What is Science Fiction?

Most people prone to literary analysis will tell you that a genre is more useful for marketers and bookstore book-shelvers than it is to an author or a reader.  I find that definitions of the various genres and subgenres are confusing and clunky, but then I use these same terms to describe my own work.

I really quite like the Writers Digest Guide to Science Fiction and Fantasy by Orson Scott Card as a starting place for these discussions.  By all means, read his first chapter on “the Infinite Boundary” and how this impacts genre definitions.

So, without further ado, let’s get into what I mean when I use the genre and sub-genre terminology.  I’m going to attempt to do this in an outline format so you can see where subgenres roll up and are included in the genres above them.

  • Speculative Fiction(or Spec Fic) – Any story that asks “what if”. I believe this term is the overarching classification that encompasses every kind of fiction that deals with other worlds, possible futures, alternate histories, magic, or even horror.  Card defines the realms of sci fi and fantasy as stories “…that take place in worlds that have never existed or are not yet known.”
    • Science Fiction (Sci fi) vs Fantasy–  Often, in order to define Science Fiction, one has to do it in comparison to Fantasy. One is what the other is not.   I really liked the differentiation between Science Fiction and Fantasy that appears in the editors note of the very first edition of Fantasy magazine. The note was simply that science fiction uses science (or pseudo science) to explain the fantastic, while fantasy uses magic.   Card’s summary is similar: “If the story is set in a universe that follows the same rules as ours, it’s science fiction. If it’s set in a universe that doesn’t follow our rules, it’s fantasy.”  There are dozens of sub genres of these two categories. For now, I’m only going to cover the 6 that I prefer to read and write:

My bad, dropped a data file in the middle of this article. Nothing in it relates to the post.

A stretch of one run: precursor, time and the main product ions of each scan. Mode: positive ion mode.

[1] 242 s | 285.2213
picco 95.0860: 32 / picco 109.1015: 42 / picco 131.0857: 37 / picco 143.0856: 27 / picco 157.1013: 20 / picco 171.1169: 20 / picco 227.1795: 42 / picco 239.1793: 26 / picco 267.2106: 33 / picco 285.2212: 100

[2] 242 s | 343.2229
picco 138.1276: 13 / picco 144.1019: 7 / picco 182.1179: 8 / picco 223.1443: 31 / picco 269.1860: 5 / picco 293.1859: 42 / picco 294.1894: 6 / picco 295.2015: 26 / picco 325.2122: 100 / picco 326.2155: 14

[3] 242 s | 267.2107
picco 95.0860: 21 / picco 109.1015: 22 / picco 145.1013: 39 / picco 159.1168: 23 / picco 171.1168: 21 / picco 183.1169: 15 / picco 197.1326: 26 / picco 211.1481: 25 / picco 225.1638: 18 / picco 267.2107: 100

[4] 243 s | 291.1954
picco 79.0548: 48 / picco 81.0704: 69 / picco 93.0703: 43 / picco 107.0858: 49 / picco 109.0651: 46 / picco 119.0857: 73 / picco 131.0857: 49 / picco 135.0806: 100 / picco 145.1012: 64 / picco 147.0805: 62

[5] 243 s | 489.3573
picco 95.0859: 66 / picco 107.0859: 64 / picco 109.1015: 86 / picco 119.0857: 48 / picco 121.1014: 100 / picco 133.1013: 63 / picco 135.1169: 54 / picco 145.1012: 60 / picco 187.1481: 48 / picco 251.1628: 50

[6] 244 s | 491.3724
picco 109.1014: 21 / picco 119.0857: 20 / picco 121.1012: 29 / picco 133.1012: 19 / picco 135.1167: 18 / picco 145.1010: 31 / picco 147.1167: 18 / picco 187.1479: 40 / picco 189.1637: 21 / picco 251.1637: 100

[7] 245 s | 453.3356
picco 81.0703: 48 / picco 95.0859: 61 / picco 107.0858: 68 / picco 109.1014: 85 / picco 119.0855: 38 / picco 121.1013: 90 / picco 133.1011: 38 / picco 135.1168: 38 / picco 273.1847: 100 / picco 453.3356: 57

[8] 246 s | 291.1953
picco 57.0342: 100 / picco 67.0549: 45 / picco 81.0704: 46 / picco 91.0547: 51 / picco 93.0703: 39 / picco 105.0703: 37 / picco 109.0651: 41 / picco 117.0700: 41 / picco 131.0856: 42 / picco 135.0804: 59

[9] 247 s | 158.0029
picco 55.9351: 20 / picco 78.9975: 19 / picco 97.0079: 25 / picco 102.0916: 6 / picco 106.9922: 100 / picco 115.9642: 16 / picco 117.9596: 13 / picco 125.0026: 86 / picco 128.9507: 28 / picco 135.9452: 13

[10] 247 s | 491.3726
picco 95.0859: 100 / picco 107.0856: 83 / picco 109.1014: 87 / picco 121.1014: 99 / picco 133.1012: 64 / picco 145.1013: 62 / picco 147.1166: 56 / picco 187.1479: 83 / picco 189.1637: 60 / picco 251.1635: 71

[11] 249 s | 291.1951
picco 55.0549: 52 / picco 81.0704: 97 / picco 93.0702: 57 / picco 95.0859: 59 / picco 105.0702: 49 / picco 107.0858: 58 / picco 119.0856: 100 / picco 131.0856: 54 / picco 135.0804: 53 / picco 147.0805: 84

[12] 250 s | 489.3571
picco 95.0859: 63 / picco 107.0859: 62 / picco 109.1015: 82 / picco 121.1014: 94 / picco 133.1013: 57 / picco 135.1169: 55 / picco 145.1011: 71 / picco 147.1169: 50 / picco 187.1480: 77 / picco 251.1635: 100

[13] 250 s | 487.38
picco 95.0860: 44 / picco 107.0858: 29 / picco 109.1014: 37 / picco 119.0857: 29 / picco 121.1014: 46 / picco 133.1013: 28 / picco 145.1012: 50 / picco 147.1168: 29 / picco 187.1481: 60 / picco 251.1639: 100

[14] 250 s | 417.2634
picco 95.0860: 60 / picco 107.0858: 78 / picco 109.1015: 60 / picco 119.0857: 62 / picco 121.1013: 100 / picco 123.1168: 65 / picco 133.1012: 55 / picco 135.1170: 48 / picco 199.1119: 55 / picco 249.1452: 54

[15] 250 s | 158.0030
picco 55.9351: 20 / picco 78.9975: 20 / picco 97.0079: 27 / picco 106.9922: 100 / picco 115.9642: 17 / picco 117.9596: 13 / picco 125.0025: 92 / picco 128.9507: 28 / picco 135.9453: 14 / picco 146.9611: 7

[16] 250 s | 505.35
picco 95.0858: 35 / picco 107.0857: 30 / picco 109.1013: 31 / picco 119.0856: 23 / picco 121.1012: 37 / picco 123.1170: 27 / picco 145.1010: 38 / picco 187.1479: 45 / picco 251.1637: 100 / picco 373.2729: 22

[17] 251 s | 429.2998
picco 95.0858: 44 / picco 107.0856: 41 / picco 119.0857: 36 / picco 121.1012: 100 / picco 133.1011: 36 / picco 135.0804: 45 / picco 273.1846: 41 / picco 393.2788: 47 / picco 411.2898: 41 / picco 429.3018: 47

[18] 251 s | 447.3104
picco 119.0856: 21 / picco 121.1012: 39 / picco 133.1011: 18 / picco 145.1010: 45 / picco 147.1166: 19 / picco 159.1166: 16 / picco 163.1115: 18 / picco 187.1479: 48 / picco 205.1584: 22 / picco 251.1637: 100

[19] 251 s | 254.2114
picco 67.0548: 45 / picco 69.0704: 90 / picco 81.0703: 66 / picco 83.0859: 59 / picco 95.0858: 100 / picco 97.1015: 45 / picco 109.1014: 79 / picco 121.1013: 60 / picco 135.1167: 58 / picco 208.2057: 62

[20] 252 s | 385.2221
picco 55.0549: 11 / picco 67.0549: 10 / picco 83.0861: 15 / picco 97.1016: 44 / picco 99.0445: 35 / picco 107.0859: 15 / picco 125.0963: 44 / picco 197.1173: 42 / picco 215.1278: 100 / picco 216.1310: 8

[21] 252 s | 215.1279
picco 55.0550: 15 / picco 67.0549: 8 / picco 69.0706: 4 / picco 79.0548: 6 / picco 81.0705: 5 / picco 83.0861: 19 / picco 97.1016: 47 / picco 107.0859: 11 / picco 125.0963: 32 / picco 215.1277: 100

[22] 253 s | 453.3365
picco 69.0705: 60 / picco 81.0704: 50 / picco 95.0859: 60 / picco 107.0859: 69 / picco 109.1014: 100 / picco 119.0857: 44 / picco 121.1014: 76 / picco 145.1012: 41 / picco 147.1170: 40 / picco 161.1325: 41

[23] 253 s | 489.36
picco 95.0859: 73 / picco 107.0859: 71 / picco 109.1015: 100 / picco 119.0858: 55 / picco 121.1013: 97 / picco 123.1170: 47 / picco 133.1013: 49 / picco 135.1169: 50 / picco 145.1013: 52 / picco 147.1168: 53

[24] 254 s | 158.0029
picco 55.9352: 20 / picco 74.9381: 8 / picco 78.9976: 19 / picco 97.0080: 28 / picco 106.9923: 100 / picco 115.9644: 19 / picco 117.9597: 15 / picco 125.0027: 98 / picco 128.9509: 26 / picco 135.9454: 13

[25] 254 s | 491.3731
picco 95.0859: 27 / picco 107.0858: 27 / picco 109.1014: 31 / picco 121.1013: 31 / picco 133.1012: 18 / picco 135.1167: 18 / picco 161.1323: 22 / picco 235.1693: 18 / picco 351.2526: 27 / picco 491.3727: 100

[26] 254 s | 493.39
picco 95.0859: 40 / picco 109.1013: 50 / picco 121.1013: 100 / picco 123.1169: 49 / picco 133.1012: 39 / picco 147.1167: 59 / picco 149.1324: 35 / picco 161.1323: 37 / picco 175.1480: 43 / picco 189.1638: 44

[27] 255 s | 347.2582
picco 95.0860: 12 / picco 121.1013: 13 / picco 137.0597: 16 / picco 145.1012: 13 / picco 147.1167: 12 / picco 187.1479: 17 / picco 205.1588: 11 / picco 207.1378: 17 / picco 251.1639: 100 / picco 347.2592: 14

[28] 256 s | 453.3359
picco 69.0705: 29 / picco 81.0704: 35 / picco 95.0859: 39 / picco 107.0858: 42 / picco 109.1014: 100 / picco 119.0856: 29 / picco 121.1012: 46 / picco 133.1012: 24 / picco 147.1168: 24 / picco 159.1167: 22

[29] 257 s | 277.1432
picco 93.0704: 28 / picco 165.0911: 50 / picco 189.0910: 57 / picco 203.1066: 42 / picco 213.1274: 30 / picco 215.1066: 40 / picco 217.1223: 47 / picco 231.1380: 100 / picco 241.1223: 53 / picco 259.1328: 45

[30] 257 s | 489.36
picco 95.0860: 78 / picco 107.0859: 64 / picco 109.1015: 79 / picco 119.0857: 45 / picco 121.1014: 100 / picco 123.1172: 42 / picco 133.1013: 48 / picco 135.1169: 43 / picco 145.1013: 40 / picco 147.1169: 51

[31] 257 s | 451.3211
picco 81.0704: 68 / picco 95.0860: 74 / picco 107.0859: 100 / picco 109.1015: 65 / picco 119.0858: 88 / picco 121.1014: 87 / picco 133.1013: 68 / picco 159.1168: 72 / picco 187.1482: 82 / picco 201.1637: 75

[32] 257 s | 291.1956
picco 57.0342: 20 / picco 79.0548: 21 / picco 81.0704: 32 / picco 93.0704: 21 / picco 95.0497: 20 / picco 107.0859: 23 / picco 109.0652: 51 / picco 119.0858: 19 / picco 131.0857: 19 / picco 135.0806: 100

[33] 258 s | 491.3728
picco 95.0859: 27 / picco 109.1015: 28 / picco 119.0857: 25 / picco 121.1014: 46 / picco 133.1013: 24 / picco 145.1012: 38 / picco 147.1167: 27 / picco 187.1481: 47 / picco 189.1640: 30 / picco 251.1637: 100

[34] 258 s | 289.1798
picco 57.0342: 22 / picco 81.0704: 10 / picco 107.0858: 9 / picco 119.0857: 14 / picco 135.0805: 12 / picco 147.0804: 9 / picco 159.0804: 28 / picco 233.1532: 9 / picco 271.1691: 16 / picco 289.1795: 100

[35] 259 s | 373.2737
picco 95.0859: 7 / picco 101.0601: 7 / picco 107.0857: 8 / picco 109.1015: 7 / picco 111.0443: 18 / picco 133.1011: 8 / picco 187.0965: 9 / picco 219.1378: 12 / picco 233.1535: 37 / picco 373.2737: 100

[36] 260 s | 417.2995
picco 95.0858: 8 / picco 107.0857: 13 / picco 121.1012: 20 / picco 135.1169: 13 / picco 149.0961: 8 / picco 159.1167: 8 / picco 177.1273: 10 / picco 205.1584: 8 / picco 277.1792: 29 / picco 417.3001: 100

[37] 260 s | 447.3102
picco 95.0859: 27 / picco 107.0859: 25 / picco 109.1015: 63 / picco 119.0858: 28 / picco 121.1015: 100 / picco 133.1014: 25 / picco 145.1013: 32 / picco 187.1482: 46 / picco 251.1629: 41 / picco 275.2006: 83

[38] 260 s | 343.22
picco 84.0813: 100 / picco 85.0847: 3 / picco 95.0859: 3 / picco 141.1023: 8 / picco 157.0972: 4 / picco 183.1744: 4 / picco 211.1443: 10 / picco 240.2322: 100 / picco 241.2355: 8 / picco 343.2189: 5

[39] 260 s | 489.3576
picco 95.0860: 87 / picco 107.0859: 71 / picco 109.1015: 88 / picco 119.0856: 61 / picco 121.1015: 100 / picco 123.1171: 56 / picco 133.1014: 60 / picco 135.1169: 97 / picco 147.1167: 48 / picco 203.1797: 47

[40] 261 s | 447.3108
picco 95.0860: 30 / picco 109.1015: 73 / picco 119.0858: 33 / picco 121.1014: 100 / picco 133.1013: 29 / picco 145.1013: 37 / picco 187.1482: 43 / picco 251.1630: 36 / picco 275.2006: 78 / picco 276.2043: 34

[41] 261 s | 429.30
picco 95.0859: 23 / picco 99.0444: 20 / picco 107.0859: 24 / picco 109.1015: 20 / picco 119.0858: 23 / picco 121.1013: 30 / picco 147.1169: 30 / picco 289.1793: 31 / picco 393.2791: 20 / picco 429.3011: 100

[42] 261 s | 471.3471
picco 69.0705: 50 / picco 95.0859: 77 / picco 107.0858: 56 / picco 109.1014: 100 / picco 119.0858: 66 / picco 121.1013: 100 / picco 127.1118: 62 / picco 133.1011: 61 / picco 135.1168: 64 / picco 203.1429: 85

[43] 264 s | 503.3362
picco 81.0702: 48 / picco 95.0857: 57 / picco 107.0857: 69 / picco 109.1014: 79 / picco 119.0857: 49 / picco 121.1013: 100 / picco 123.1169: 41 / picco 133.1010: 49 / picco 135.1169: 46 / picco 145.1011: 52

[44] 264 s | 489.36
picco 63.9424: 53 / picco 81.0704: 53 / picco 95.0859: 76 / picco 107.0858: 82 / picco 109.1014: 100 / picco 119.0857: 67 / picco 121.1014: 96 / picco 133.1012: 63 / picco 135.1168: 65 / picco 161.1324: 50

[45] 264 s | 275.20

• Hard science fiction – Hard sci fi is the kind with a lot of data and a lot of research to prove that it really could happen. It’s usually a speculative future.  This is the kind with actual physics worked into the space travel rules, and I usually see the plots to be sort of “Action movie”-esque. I think of the Alien movies and Starship Troopers (The book! Not the film!)
      • Soft science fiction – Soft sci-fi is most often a political commentary. Much of the classic dystopian science fiction is soft. This focuses less on technology and more on culture and how people will change if we keep going in this current direction.  Tone can be dark or light. Often, these are dystopias, but it can be any of the above.  The Hunger Games falls here, as does Brave New World, 1984 and the Clockwork Orange.  My “Salvaged” world falls under this category.